Does technology necessarily improve the quality of people’s lives?

            Science and its application, technology, are definitely tools mankind has utilized over its long years of existence – conversions from writing letters to sending emails, and from the Gutenberg press to the Internet have all been hailed to have been improvements in the quality of life in the history of man. Generally speaking, the explorations of the boundaries of the human race and the world we live in have generally developed beneficially for us. However, there have been some harmful impacts we must also take into consideration, because whether the technology does improve the quality of living of humans is dependent upon the manner in which it is used. Therefore, though it does have its positive benefits, technology does not necessarily improve the conditions we live in, or the emotional comfort we experience.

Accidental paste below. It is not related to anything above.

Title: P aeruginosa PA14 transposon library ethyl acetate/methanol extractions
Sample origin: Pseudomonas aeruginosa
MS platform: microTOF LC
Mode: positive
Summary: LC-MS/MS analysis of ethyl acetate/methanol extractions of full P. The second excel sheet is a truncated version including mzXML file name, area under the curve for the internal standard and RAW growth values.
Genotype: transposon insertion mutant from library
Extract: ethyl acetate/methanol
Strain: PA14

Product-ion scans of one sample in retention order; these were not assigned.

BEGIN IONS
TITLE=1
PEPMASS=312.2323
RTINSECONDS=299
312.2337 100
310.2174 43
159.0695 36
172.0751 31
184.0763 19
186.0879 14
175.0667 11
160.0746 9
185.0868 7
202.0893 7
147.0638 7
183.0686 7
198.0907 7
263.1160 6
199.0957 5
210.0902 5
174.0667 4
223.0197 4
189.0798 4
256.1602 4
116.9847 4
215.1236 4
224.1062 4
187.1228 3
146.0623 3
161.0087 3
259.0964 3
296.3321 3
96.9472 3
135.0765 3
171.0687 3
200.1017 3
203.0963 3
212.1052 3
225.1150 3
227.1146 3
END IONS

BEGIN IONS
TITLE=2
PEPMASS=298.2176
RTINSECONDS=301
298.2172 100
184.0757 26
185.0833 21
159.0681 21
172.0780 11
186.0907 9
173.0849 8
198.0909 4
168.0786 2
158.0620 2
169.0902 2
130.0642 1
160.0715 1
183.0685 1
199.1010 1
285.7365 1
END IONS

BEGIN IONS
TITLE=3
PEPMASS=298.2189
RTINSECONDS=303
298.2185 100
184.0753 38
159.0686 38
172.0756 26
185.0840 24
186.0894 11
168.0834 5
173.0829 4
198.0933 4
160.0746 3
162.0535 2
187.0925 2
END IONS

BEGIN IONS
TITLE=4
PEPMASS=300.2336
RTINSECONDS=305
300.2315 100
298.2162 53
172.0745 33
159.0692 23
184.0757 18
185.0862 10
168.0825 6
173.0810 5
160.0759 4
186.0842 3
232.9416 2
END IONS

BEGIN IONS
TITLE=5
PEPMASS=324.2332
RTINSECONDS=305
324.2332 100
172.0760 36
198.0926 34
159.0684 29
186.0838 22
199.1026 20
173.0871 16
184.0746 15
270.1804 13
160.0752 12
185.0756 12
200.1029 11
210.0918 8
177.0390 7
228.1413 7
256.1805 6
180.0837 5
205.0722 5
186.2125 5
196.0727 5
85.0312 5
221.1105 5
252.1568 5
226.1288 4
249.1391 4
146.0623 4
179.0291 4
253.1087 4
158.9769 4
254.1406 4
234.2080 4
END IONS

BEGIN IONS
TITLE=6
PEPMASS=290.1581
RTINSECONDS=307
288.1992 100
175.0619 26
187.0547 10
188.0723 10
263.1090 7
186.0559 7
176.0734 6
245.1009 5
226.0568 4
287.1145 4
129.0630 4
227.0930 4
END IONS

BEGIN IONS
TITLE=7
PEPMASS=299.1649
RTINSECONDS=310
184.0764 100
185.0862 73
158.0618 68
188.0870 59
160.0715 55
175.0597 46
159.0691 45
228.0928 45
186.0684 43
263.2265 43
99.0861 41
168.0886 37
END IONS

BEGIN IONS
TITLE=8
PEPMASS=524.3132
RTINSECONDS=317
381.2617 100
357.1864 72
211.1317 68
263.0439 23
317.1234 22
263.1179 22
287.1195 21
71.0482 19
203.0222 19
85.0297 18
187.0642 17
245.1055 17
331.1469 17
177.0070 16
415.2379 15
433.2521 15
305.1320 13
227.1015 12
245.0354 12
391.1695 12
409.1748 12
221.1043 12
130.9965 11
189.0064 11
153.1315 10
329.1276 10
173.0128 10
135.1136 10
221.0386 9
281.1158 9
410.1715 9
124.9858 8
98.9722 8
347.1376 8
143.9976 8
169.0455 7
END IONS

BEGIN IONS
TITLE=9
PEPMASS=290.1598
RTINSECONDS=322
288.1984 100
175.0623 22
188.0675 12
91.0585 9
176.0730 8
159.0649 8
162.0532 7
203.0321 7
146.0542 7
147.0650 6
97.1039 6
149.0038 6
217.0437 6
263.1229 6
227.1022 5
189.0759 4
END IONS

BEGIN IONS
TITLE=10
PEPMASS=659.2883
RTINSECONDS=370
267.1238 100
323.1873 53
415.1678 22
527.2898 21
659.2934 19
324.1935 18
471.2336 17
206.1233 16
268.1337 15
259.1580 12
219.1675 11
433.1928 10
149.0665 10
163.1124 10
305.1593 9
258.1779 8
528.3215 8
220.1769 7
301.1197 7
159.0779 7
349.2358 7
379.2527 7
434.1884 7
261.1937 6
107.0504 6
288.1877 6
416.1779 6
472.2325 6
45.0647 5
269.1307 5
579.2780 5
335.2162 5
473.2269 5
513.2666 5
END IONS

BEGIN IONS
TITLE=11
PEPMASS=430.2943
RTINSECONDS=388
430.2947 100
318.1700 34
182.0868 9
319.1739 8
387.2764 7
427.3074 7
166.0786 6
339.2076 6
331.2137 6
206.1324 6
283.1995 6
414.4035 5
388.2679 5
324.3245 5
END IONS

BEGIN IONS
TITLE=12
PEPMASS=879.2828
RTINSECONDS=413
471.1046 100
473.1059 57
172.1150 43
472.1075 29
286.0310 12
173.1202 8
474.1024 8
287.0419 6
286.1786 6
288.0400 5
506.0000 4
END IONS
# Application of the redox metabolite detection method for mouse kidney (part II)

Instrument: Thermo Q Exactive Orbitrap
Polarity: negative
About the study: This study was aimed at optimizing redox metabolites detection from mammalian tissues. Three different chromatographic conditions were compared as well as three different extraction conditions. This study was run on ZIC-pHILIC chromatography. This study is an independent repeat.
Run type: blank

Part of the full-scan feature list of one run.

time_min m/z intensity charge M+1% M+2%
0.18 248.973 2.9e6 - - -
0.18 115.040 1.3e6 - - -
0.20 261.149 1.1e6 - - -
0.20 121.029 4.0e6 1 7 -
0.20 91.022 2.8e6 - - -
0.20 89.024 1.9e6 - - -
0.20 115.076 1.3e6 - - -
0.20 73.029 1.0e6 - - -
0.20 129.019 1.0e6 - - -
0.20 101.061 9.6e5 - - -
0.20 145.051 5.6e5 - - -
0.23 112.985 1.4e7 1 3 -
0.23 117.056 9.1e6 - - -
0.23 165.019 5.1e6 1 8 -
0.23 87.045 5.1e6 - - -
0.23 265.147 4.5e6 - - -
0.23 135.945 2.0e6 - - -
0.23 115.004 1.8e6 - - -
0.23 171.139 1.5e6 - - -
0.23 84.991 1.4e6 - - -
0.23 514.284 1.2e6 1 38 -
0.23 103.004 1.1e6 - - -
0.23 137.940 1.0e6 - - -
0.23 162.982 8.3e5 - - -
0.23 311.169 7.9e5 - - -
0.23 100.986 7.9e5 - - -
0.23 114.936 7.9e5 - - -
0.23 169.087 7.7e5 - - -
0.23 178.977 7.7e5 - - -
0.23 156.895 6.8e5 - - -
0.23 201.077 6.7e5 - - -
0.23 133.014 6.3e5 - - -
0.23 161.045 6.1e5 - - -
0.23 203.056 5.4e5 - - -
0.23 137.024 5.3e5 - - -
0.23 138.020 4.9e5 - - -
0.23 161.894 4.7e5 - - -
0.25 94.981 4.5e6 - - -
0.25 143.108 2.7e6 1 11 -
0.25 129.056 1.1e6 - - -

One may argue that the aspect of communication has been well developed, because the creation of emailing and social networking sites allows humans to transcend geographical boundaries to communicate with each other. However, we need to recognize that efficiency of communication does not necessarily equate to the quality of conversation we have. In fact, it can be harmful in multiple aspects. First, the fact that we can communicate online gives the veneer that we no longer need face-to-face interaction. Despite this, it is the real, physical interaction that really draws relationships closer, because we bond over the physical times we spend together, and understand each other better through body language – empirical studies have shown that up to 60 percent of our impressions of a person are formed by observing their body language. When such a major aspect is left out in online discussions, we tend to get further away from each other. Second, the ability to post comments at the click of a button makes us all the more careless, in posting insensitive comments about race and politics, which often offend others. There have been many instances where young children, whose cognitive function have yet to develop and thus cannot rationalize as clearly as adults, misuse the Internet. For example, a boy of a mere thirteen years of age was arrested for threatening to “bomb marina Bay” online. Not only does technology draw people further apart in their relationships, it also increases our possibility of being rash, because of the over-efficient nature of the technology available.